Almost a week after a tirade in which MTV called the women participating in LBC’s show “Take Me Out” whores, the country is still talking about that show and what to do with it. Spoiler alert: the answer to that question should be nothing.
Instead, the systematic outrage waged by rival TV stations at a show cannibalizing their viewers in primetime frames that they’ve become used to making millions from has gotten the government to start interfering at its highest levels with secretary of media and press Melhem Riachi saying the show was “immoral,” probably paving the way for governmental interference into the show and its possible cancellation.
It seems that the Lebanese populace as a whole, and MTV and our government and those agreeing with them in particular, have forgotten that this is 2017 and that their spectrum of “morality,” which is firmly stuck in 1943, does not apply anymore. Furthermore, they’ve totally forgotten that in the 21st century, viewers have the choice in what they want to be exposed to.
Picture this: in a few days from now, the government cancels a show because it has sexual connotations. But anyone in this country, those outraged and those who aren’t, can still turn on their laptops or unlock their smartphones, go to their browsers and stream their favorite “hedonistic” western series or – gasp – go on some porn website and look at people engaging in all the haram.
It’s truly saddening that some branches of our government and of our population are more concerned with a TV show they can simply not watch, rather than with the actual horrendous things threatening our well-being and the future of our children.
Your children will not be ruined because of the content of a TV show that airs at times they should be sleeping. They will be ruined because they live in a country where their mothers are second class citizens and where their father has the upper hand in society just because he has a penis.
Your children will not be ruined because someone dared to be provocative on TV, but they will be ruined if they’re brought up to be convinced they should be ashamed of who they are because they’re women or they’re not the model figure society thinks they should be.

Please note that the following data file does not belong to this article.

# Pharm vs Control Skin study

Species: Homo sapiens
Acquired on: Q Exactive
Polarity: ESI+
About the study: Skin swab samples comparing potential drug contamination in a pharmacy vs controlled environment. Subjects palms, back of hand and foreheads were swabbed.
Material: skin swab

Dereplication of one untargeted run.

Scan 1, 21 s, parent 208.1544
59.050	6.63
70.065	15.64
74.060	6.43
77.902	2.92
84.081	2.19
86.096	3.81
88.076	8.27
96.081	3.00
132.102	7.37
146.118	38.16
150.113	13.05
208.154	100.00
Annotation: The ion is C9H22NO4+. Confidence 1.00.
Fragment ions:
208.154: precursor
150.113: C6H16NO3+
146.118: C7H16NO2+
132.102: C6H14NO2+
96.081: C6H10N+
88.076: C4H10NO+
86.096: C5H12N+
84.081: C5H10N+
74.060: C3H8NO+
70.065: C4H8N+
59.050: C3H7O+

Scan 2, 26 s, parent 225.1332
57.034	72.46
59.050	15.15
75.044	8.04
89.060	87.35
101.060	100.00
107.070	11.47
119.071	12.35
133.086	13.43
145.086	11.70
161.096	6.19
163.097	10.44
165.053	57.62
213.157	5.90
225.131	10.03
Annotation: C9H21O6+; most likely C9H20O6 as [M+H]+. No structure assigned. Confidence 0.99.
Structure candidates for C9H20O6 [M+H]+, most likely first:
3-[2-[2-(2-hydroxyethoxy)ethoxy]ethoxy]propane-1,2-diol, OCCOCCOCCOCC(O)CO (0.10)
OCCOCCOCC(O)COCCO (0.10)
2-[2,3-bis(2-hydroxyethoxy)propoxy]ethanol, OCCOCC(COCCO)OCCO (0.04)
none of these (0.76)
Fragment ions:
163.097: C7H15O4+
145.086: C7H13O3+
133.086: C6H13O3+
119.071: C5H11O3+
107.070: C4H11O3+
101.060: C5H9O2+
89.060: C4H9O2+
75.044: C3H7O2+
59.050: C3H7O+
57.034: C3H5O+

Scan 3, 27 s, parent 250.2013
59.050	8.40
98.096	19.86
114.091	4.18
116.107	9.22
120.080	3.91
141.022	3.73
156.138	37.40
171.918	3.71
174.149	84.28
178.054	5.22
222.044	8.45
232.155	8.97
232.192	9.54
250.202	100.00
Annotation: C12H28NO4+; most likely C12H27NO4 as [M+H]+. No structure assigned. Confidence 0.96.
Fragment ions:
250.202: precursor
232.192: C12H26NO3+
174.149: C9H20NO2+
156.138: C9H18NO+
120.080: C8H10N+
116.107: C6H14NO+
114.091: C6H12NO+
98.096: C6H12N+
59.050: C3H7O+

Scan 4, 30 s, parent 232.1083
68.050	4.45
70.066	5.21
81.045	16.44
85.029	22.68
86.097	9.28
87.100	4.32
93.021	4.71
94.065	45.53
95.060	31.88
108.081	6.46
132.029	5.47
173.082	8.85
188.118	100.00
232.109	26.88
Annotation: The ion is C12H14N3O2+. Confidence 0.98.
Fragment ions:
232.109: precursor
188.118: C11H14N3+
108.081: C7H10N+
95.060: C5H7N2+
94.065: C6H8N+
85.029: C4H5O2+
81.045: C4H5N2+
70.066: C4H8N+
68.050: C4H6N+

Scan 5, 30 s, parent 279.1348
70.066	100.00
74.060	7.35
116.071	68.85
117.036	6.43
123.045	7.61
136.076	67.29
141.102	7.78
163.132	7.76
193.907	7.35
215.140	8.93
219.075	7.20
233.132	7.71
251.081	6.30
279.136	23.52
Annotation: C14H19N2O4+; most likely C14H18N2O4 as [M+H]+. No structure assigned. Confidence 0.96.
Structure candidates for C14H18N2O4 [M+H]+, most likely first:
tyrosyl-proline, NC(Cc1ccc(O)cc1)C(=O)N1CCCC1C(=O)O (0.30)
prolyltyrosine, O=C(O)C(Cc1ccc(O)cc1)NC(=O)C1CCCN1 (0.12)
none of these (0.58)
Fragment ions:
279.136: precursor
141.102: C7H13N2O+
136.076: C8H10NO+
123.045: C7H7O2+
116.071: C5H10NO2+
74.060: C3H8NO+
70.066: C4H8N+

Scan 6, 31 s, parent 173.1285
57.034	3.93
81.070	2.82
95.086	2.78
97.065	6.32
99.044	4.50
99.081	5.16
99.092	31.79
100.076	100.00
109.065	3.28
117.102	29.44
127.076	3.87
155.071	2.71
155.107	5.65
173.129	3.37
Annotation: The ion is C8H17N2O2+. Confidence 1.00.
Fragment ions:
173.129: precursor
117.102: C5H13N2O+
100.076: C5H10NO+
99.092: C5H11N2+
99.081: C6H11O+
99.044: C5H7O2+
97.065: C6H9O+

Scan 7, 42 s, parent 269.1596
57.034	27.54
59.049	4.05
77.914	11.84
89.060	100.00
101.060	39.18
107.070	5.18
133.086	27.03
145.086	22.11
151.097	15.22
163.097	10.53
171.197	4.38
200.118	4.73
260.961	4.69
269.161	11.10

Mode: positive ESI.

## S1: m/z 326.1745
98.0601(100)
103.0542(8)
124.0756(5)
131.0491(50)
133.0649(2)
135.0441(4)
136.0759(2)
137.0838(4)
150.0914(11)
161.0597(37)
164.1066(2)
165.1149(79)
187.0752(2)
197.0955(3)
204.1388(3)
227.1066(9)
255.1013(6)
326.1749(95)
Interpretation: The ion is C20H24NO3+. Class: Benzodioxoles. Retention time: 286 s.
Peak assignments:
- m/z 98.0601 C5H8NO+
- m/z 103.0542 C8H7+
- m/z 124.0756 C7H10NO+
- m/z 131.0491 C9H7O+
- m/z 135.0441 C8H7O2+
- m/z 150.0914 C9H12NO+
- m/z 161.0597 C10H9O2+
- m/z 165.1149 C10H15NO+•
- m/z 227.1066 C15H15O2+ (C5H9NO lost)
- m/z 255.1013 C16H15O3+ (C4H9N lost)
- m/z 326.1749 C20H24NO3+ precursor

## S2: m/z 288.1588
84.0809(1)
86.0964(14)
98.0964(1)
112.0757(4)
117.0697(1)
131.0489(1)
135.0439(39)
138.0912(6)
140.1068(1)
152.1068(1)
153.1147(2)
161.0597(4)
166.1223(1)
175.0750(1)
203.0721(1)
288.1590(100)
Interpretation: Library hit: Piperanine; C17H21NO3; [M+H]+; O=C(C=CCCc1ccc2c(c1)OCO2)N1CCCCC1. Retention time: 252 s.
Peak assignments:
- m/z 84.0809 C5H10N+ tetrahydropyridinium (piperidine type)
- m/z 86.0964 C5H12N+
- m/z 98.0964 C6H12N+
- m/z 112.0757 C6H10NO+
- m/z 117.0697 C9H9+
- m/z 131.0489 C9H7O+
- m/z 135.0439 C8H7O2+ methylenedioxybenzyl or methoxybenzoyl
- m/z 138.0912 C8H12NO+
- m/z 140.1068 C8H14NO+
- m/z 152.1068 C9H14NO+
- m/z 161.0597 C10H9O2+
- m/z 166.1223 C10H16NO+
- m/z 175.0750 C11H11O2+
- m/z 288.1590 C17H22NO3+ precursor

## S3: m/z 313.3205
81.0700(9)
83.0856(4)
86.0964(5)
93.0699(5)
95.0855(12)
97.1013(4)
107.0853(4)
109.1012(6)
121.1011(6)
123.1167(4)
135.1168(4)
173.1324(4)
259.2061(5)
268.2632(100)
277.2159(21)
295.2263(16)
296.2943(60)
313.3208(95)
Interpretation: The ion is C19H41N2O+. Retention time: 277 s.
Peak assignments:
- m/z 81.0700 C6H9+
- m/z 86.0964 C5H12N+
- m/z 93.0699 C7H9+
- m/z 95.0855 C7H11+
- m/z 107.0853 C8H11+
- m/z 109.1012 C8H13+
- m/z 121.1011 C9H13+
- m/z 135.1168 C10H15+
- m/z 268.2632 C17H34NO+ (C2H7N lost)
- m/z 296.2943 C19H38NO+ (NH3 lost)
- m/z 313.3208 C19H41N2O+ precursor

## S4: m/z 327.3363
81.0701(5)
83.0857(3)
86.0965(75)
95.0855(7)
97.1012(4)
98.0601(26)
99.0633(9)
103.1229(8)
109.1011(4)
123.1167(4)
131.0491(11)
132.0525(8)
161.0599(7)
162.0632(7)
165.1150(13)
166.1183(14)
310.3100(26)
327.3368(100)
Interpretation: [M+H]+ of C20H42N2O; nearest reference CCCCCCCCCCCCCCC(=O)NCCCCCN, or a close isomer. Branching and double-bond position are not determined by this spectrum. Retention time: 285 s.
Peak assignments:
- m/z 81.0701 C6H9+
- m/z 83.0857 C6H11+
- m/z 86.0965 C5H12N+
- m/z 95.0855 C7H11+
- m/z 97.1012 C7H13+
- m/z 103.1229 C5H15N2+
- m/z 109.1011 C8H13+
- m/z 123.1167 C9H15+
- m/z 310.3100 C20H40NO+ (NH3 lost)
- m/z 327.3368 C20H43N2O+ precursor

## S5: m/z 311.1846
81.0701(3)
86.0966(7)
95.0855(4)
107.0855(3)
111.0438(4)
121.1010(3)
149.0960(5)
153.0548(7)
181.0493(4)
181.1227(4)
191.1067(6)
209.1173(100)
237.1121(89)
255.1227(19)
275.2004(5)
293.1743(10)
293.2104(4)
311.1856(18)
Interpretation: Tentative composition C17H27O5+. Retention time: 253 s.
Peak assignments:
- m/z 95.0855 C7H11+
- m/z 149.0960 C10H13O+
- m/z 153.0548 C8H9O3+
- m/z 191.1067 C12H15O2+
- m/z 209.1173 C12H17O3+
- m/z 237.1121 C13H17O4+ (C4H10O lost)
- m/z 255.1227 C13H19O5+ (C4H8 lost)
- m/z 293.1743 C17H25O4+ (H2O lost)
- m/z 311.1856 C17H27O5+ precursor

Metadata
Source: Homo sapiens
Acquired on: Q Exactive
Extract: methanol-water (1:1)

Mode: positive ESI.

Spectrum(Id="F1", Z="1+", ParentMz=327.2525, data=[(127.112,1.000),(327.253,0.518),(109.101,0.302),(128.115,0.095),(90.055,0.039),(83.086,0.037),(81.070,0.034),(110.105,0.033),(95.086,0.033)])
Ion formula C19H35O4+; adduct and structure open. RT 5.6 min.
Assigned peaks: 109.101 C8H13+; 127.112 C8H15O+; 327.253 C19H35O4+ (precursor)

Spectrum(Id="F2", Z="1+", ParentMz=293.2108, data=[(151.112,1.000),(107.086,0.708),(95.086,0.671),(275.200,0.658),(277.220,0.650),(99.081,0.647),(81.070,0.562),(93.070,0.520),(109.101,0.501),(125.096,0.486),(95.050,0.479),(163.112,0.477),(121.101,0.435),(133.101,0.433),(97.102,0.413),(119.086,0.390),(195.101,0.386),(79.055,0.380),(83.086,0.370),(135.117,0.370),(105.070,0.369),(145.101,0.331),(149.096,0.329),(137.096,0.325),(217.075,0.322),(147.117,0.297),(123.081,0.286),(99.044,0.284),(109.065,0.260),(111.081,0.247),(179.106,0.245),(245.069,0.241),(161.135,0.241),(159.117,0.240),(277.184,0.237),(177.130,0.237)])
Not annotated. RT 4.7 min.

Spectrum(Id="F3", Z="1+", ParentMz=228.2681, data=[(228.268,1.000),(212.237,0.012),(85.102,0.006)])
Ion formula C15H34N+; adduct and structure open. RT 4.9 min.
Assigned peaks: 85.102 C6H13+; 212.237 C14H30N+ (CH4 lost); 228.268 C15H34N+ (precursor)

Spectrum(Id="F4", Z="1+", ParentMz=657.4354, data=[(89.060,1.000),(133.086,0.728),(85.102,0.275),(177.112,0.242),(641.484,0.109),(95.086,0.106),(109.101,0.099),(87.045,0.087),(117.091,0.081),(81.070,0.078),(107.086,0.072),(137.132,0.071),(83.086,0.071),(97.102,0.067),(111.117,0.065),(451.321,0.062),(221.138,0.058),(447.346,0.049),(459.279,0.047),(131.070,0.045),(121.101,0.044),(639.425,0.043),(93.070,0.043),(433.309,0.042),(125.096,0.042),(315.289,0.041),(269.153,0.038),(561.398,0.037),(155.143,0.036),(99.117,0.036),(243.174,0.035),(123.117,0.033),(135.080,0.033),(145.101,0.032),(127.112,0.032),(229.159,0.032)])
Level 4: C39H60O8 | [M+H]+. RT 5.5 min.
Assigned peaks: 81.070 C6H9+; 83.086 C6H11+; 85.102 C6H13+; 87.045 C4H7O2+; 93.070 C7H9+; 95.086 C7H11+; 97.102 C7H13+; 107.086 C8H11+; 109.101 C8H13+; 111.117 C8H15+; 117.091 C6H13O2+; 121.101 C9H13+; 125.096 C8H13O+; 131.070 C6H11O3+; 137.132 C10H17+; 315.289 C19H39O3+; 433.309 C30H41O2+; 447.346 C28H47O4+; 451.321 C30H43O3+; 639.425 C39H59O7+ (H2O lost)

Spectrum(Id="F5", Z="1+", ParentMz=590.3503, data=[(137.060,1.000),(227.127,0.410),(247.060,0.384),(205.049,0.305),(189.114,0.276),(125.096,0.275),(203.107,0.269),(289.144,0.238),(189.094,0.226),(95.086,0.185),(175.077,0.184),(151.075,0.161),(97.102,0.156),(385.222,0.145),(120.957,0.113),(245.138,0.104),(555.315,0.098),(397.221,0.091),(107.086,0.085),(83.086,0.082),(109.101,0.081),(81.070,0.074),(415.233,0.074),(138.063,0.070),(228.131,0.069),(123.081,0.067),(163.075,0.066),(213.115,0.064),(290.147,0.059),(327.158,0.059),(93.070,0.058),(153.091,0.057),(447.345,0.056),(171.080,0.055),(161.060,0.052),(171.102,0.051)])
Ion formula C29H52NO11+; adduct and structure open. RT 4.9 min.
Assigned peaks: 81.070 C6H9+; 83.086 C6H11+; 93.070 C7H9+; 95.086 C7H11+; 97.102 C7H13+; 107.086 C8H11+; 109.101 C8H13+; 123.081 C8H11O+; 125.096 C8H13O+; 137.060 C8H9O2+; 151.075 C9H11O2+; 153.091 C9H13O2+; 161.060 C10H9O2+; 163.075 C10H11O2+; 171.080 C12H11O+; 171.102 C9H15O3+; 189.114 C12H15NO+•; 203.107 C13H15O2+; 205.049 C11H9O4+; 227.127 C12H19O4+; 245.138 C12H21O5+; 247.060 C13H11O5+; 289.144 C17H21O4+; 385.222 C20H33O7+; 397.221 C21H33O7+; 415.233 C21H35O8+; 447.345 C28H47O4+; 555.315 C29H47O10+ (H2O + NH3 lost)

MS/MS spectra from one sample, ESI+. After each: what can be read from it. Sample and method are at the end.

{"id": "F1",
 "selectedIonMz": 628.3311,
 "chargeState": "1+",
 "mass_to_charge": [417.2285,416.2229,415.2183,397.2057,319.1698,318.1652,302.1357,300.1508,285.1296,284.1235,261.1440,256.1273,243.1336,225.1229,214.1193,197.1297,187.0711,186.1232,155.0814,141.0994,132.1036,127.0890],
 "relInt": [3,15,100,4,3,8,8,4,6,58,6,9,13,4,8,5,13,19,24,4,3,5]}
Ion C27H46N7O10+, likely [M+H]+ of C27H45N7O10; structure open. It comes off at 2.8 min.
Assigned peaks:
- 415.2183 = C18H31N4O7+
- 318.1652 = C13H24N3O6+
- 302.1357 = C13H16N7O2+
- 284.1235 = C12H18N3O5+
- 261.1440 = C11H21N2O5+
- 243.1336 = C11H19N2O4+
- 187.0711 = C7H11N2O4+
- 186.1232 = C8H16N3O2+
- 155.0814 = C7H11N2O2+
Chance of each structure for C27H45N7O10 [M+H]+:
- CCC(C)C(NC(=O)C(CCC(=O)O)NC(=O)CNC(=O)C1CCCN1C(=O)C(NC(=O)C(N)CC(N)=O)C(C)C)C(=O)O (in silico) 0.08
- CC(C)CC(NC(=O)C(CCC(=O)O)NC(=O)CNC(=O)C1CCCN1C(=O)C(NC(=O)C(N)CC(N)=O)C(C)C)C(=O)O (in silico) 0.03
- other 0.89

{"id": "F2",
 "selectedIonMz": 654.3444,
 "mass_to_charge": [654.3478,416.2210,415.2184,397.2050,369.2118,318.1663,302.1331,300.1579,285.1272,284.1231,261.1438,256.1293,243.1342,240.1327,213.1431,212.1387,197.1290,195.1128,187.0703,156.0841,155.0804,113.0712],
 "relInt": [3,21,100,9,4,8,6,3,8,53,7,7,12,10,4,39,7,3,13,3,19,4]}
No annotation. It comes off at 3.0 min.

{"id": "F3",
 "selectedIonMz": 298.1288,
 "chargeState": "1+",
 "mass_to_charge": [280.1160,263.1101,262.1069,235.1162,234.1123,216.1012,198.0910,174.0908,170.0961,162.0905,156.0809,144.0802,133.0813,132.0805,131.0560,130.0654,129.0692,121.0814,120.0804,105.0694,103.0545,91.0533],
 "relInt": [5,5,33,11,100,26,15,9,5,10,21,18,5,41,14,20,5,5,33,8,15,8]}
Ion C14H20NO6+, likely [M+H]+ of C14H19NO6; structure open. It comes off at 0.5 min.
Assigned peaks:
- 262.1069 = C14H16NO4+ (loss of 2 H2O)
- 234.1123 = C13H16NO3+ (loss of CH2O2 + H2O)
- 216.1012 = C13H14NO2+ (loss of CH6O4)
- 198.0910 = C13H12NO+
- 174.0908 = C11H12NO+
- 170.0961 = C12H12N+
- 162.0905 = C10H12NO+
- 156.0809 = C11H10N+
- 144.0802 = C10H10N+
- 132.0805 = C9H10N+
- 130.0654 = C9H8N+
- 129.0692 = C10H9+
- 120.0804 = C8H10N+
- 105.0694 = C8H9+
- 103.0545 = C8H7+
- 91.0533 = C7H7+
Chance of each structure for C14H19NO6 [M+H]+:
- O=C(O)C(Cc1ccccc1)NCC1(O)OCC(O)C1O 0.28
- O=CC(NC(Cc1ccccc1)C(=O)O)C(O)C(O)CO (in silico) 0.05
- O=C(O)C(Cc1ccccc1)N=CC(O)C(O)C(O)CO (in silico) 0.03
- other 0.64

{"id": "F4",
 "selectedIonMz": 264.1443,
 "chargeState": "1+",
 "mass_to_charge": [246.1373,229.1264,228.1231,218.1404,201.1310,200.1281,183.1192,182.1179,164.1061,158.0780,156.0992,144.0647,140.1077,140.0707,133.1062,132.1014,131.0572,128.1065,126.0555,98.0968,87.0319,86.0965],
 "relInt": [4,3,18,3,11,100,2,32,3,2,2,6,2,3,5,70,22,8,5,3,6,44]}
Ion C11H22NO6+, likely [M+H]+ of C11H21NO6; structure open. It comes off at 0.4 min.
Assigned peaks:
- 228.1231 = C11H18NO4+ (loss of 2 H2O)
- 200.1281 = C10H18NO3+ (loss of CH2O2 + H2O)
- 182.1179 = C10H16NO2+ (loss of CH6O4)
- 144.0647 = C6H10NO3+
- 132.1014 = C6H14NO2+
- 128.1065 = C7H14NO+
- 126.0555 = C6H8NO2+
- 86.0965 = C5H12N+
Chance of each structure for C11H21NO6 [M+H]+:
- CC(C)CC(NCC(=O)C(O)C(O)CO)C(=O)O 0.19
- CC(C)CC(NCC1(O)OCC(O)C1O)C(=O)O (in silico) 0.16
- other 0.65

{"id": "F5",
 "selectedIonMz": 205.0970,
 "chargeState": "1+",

Your children will not be ruined because of a TV show, but they will be ruined because they already have almost $15,000 in debt and won’t know the feeling of growing up with electricity or water or fast internet, or in a country where their worth isn’t relative to the sect you brought them into, and the list goes on.
It’s not that people don’t have the right to be offended by the content of any TV show. Everyone is entitled to have an opinion, albeit I’d prefer for that opinion to be well-informed, without any attempts to oppress others who disagree. Such oppression happens when you advocate for the cancellation of a TV show just because you don’t like its contents, or the closure of a newspaper because it published an article you disagree with or the jailing of some activist because you don’t agree with the politics of their activism.
The thing about “Take Me Out” or the entertainment industry as a whole is that it thrives with the attention you give it. The more we talk about this, and the more we challenge it, the more people will tune in. The other thing about the aforementioned industry is that, because of its competitiveness, it gives you – the viewer – so many options to choose from that you really have no excuse to be up in arms about something you can take a magical device called a “remote control” and flip the channel.
The fact of the matter is, more harm is done when MTV calls the women appearing on shows airing on rival TV channels as whores, when it pretends to be worried about the “honor and reputation” of Lebanese women towards Arabs because she’s portrayed as “easy” or “sexual.” It baffles me that some aspects of my society actually give two fucks about what Arabs, whose women can’t drive or have to cover up to go out of the house or can’t even go anywhere without male companionship, think of our women. Is that the standard we want for ourselves? Why don’t we just migrate to Arabia and be done with it?
What’s even more horrendous is that a TV station that was once closed down for trying to oppose the status quo is now advocating for another TV station’s material to have the same fate. Can you feel the tangible hypocrisy in this? It’s not like said TV station is a beacon for morality itself. Wasn’t it recently that they had this level of material on its airwaves? Won’t the thighs and legs the dancers show on their show getting beaten handily by Take Me Out also give a “bad reputation” for Lebanese women?
The moment we allow someone to dictate what is moral and what isn’t for us, we start slipping into horrifying realms of oppression. Welcome to the Taliban’s Qandahar.
The perfect summary is as follows: Take Me Out is watched by two thirds of all viewers on Sunday when it airs. A good portion of those viewers tune in, finish the episode, and are then outraged at what they watched. Every single Sunday. You’d think with all their anger about morality and whatever other things are angering them they’d have changed the channel by now, but no. It’s 2017. Can we move on already?